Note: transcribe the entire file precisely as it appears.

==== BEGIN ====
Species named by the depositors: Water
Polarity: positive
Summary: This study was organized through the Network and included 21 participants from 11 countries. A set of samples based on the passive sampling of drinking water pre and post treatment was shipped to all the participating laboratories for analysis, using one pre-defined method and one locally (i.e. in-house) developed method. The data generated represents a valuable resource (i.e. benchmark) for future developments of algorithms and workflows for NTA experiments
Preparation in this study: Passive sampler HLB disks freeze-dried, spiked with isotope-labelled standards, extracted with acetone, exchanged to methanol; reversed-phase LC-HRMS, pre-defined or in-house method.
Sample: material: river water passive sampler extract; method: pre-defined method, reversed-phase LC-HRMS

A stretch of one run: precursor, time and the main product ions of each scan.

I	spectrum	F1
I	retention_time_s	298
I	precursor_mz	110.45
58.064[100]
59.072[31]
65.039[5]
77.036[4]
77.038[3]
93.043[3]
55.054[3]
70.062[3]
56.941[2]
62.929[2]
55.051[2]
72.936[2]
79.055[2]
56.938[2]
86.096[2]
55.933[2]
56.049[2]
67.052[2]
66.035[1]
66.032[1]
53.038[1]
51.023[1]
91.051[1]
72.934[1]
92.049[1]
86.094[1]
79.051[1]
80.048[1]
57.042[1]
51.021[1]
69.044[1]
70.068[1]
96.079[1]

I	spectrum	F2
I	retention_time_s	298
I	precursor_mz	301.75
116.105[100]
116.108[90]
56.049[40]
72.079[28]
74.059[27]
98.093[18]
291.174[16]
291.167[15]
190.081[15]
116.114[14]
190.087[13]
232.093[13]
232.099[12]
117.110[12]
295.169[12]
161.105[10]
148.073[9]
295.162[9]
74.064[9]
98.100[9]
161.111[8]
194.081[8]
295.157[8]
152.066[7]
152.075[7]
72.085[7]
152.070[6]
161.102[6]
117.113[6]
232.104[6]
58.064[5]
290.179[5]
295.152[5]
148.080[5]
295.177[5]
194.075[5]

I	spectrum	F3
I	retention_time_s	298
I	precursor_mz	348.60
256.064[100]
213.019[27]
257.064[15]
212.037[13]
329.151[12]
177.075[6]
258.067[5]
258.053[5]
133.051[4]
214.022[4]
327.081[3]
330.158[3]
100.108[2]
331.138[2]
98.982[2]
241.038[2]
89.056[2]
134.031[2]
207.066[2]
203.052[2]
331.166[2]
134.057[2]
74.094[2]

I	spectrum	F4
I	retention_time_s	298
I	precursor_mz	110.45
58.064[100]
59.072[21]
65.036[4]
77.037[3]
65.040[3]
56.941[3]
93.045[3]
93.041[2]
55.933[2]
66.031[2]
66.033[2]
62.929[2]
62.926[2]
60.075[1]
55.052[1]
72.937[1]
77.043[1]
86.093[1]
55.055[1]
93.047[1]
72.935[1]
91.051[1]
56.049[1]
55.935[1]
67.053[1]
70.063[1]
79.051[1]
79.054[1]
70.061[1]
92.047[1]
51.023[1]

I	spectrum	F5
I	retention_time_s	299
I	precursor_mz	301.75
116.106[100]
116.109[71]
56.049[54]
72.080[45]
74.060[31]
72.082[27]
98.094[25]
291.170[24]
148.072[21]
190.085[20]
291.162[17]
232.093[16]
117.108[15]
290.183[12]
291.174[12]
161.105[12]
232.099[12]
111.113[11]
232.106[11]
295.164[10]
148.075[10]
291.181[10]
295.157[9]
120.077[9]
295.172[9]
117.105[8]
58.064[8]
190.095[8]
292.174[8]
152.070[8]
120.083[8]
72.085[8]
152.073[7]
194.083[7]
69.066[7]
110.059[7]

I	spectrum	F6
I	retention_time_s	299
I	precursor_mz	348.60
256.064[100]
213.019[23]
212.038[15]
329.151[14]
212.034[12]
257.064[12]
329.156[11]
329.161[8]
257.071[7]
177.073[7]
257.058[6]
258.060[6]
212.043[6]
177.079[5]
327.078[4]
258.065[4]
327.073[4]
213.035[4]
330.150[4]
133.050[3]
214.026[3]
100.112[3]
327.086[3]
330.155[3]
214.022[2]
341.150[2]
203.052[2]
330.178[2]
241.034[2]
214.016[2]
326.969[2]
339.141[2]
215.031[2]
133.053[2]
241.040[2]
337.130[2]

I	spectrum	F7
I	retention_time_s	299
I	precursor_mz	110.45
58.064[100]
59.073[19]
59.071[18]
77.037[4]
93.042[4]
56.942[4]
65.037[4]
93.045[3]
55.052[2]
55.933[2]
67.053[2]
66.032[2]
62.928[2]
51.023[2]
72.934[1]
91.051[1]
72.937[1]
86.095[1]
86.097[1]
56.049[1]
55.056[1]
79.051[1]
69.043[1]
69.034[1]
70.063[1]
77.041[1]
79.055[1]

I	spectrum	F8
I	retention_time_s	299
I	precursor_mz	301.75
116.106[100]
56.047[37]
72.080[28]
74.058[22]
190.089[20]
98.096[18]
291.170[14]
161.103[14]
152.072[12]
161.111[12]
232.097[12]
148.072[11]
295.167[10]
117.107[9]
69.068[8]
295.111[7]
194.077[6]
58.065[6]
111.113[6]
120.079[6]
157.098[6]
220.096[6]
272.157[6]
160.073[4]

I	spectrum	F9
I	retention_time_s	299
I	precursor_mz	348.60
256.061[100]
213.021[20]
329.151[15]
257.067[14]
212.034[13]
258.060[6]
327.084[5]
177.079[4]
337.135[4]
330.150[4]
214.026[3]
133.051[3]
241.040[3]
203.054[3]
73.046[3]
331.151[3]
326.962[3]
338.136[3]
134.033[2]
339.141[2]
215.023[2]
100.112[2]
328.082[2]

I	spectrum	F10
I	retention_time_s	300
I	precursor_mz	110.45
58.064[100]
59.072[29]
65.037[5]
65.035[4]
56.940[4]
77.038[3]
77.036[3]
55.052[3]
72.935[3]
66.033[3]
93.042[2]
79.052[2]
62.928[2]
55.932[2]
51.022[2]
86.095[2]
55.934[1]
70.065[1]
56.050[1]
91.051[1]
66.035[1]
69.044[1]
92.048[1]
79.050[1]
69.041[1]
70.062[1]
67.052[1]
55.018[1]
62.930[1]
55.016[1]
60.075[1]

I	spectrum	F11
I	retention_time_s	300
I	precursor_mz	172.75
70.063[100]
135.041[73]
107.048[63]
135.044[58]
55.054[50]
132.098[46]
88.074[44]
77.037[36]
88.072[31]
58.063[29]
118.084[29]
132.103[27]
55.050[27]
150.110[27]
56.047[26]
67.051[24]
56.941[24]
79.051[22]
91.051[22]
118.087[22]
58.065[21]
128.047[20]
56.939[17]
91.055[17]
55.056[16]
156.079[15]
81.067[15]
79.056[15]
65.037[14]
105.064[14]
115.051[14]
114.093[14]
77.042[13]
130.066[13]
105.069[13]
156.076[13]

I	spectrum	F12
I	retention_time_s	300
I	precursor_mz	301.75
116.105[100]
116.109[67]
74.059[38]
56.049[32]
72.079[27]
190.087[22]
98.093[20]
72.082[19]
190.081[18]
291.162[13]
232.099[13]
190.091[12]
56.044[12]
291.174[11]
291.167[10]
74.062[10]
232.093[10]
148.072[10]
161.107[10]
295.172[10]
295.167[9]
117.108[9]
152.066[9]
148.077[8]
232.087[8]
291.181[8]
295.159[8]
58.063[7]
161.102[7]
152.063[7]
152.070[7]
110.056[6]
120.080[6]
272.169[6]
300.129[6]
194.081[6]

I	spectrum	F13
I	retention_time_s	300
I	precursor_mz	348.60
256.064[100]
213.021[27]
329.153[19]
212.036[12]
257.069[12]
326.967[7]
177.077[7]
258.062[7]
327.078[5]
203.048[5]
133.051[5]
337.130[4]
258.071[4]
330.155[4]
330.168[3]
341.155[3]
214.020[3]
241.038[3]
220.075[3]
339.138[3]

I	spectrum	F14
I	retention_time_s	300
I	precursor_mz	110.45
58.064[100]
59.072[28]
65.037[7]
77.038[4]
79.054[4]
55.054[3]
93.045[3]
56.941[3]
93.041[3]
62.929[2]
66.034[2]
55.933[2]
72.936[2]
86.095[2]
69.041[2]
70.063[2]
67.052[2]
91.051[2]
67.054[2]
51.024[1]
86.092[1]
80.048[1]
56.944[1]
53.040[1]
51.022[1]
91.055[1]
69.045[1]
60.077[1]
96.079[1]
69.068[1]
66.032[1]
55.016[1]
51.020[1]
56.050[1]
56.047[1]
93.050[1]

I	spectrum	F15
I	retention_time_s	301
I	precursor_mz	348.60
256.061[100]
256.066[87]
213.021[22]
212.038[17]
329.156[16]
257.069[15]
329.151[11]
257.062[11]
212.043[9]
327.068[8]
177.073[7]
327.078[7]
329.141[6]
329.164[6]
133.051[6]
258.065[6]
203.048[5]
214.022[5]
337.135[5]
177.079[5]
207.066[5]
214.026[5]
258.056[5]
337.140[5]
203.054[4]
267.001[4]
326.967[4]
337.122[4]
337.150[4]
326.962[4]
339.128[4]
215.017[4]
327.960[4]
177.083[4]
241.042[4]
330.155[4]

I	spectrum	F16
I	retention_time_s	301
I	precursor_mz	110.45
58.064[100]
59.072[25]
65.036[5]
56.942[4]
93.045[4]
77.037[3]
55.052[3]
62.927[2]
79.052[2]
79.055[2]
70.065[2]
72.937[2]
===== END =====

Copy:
Species named by the depositors: Water
Polarity: positive
Summary: This study was organized through the Network and included 21 participants from 11 countries. A set of samples based on the passive sampling of drinking water pre and post treatment was shipped to all the participating laboratories for analysis, using one pre-defined method and one locally (i.e. in-house) developed method. The data generated represents a valuable resource (i.e. benchmark) for future developments of algorithms and workflows for NTA experiments
Preparation in this study: Passive sampler HLB disks freeze-dried, spiked with isotope-labelled standards, extracted with acetone, exchanged to methanol; reversed-phase LC-HRMS, pre-defined or in-house method.
Sample: material: river water passive sampler extract; method: pre-defined method, reversed-phase LC-HRMS

A stretch of one run: precursor, time and the main product ions of each scan.

I	spectrum	F1
I	retention_time_s	298
I	precursor_mz	110.45
58.064[100]
59.072[31]
65.039[5]
77.036[4]
77.038[3]
93.043[3]
55.054[3]
70.062[3]
56.941[2]
62.929[2]
55.051[2]
72.936[2]
79.055[2]
56.938[2]
86.096[2]
55.933[2]
56.049[2]
67.052[2]
66.035[1]
66.032[1]
53.038[1]
51.023[1]
91.051[1]
72.934[1]
92.049[1]
86.094[1]
79.051[1]
80.048[1]
57.042[1]
51.021[1]
69.044[1]
70.068[1]
96.079[1]

I	spectrum	F2
I	retention_time_s	298
I	precursor_mz	301.75
116.105[100]
116.108[90]
56.049[40]
72.079[28]
74.059[27]
98.093[18]
291.174[16]
291.167[15]
190.081[15]
116.114[14]
190.087[13]
232.093[13]
232.099[12]
117.110[12]
295.169[12]
161.105[10]
148.073[9]
295.162[9]
74.064[9]
98.100[9]
161.111[8]
194.081[8]
295.157[8]
152.066[7]
152.075[7]
72.085[7]
152.070[6]
161.102[6]
117.113[6]
232.104[6]
58.064[5]
290.179[5]
295.152[5]
148.080[5]
295.177[5]
194.075[5]

I	spectrum	F3
I	retention_time_s	298
I	precursor_mz	348.60
256.064[100]
213.019[27]
257.064[15]
212.037[13]
329.151[12]
177.075[6]
258.067[5]
258.053[5]
133.051[4]
214.022[4]
327.081[3]
330.158[3]
100.108[2]
331.138[2]
98.982[2]
241.038[2]
89.056[2]
134.031[2]
207.066[2]
203.052[2]
331.166[2]
134.057[2]
74.094[2]

I	spectrum	F4
I	retention_time_s	298
I	precursor_mz	110.45
58.064[100]
59.072[21]
65.036[4]
77.037[3]
65.040[3]
56.941[3]
93.045[3]
93.041[2]
55.933[2]
66.031[2]
66.033[2]
62.929[2]
62.926[2]
60.075[1]
55.052[1]
72.937[1]
77.043[1]
86.093[1]
55.055[1]
93.047[1]
72.935[1]
91.051[1]
56.049[1]
55.935[1]
67.053[1]
70.063[1]
79.051[1]
79.054[1]
70.061[1]
92.047[1]
51.023[1]

I	spectrum	F5
I	retention_time_s	299
I	precursor_mz	301.75
116.106[100]
116.109[71]
56.049[54]
72.080[45]
74.060[31]
72.082[27]
98.094[25]
291.170[24]
148.072[21]
190.085[20]
291.162[17]
232.093[16]
117.108[15]
290.183[12]
291.174[12]
161.105[12]
232.099[12]
111.113[11]
232.106[11]
295.164[10]
148.075[10]
291.181[10]
295.157[9]
120.077[9]
295.172[9]
117.105[8]
58.064[8]
190.095[8]
292.174[8]
152.070[8]
120.083[8]
72.085[8]
152.073[7]
194.083[7]
69.066[7]
110.059[7]

I	spectrum	F6
I	retention_time_s	299
I	precursor_mz	348.60
256.064[100]
213.019[23]
212.038[15]
329.151[14]
212.034[12]
257.064[12]
329.156[11]
329.161[8]
257.071[7]
177.073[7]
257.058[6]
258.060[6]
212.043[6]
177.079[5]
327.078[4]
258.065[4]
327.073[4]
213.035[4]
330.150[4]
133.050[3]
214.026[3]
100.112[3]
327.086[3]
330.155[3]
214.022[2]
341.150[2]
203.052[2]
330.178[2]
241.034[2]
214.016[2]
326.969[2]
339.141[2]
215.031[2]
133.053[2]
241.040[2]
337.130[2]

I	spectrum	F7
I	retention_time_s	299
I	precursor_mz	110.45
58.064[100]
59.073[19]
59.071[18]
77.037[4]
93.042[4]
56.942[4]
65.037[4]
93.045[3]
55.052[2]
55.933[2]
67.053[2]
66.032[2]
62.928[2]
51.023[2]
72.934[1]
91.051[1]
72.937[1]
86.095[1]
86.097[1]
56.049[1]
55.056[1]
79.051[1]
69.043[1]
69.034[1]
70.063[1]
77.041[1]
79.055[1]

I	spectrum	F8
I	retention_time_s	299
I	precursor_mz	301.75
116.106[100]
56.047[37]
72.080[28]
74.058[22]
190.089[20]
98.096[18]
291.170[14]
161.103[14]
152.072[12]
161.111[12]
232.097[12]
148.072[11]
295.167[10]
117.107[9]
69.068[8]
295.111[7]
194.077[6]
58.065[6]
111.113[6]
120.079[6]
157.098[6]
220.096[6]
272.157[6]
160.073[4]

I	spectrum	F9
I	retention_time_s	299
I	precursor_mz	348.60
256.061[100]
213.021[20]
329.151[15]
257.067[14]
212.034[13]
258.060[6]
327.084[5]
177.079[4]
337.135[4]
330.150[4]
214.026[3]
133.051[3]
241.040[3]
203.054[3]
73.046[3]
331.151[3]
326.962[3]
338.136[3]
134.033[2]
339.141[2]
215.023[2]
100.112[2]
328.082[2]

I	spectrum	F10
I	retention_time_s	300
I	precursor_mz	110.45
58.064[100]
59.072[29]
65.037[5]
65.035[4]
56.940[4]
77.038[3]
77.036[3]
55.052[3]
72.935[3]
66.033[3]
93.042[2]
79.052[2]
62.928[2]
55.932[2]
51.022[2]
86.095[2]
55.934[1]
70.065[1]
56.050[1]
91.051[1]
66.035[1]
69.044[1]
92.048[1]
79.050[1]
69.041[1]
70.062[1]
67.052[1]
55.018[1]
62.930[1]
55.016[1]
60.075[1]

I	spectrum	F11
I	retention_time_s	300
I	precursor_mz	172.75
70.063[100]
135.041[73]
107.048[63]
135.044[58]
55.054[50]
132.098[46]
88.074[44]
77.037[36]
88.072[31]
58.063[29]
118.084[29]
132.103[27]
55.050[27]
150.110[27]
56.047[26]
67.051[24]
56.941[24]
79.051[22]
91.051[22]
118.087[22]
58.065[21]
128.047[20]
56.939[17]
91.055[17]
55.056[16]
156.079[15]
81.067[15]
79.056[15]
65.037[14]
105.064[14]
115.051[14]
114.093[14]
77.042[13]
130.066[13]
105.069[13]
156.076[13]

I	spectrum	F12
I	retention_time_s	300
I	precursor_mz	301.75
116.105[100]
116.109[67]
74.059[38]
56.049[32]
72.079[27]
190.087[22]
98.093[20]
72.082[19]
190.081[18]
291.162[13]
232.099[13]
190.091[12]
56.044[12]
291.174[11]
291.167[10]
74.062[10]
232.093[10]
148.072[10]
161.107[10]
295.172[10]
295.167[9]
117.108[9]
152.066[9]
148.077[8]
232.087[8]
291.181[8]
295.159[8]
58.063[7]
161.102[7]
152.063[7]
152.070[7]
110.056[6]
120.080[6]
272.169[6]
300.129[6]
194.081[6]

I	spectrum	F13
I	retention_time_s	300
I	precursor_mz	348.60
256.064[100]
213.021[27]
329.153[19]
212.036[12]
257.069[12]
326.967[7]
177.077[7]
258.062[7]
327.078[5]
203.048[5]
133.051[5]
337.130[4]
258.071[4]
330.155[4]
330.168[3]
341.155[3]
214.020[3]
241.038[3]
220.075[3]
339.138[3]

I	spectrum	F14
I	retention_time_s	300
I	precursor_mz	110.45
58.064[100]
59.072[28]
65.037[7]
77.038[4]
79.054[4]
55.054[3]
93.045[3]
56.941[3]
93.041[3]
62.929[2]
66.034[2]
55.933[2]
72.936[2]
86.095[2]
69.041[2]
70.063[2]
67.052[2]
91.051[2]
67.054[2]
51.024[1]
86.092[1]
80.048[1]
56.944[1]
53.040[1]
51.022[1]
91.055[1]
69.045[1]
60.077[1]
96.079[1]
69.068[1]
66.032[1]
55.016[1]
51.020[1]
56.050[1]
56.047[1]
93.050[1]

I	spectrum	F15
I	retention_time_s	301
I	precursor_mz	348.60
256.061[100]
256.066[87]
213.021[22]
212.038[17]
329.156[16]
257.069[15]
329.151[11]
257.062[11]
212.043[9]
327.068[8]
177.073[7]
327.078[7]
329.141[6]
329.164[6]
133.051[6]
258.065[6]
203.048[5]
214.022[5]
337.135[5]
177.079[5]
207.066[5]
214.026[5]
258.056[5]
337.140[5]
203.054[4]
267.001[4]
326.967[4]
337.122[4]
337.150[4]
326.962[4]
339.128[4]
215.017[4]
327.960[4]
177.083[4]
241.042[4]
330.155[4]

I	spectrum	F16
I	retention_time_s	301
I	precursor_mz	110.45
58.064[100]
59.072[25]
65.036[5]
56.942[4]
93.045[4]
77.037[3]
55.052[3]
62.927[2]
79.052[2]
79.055[2]
70.065[2]
72.937[2]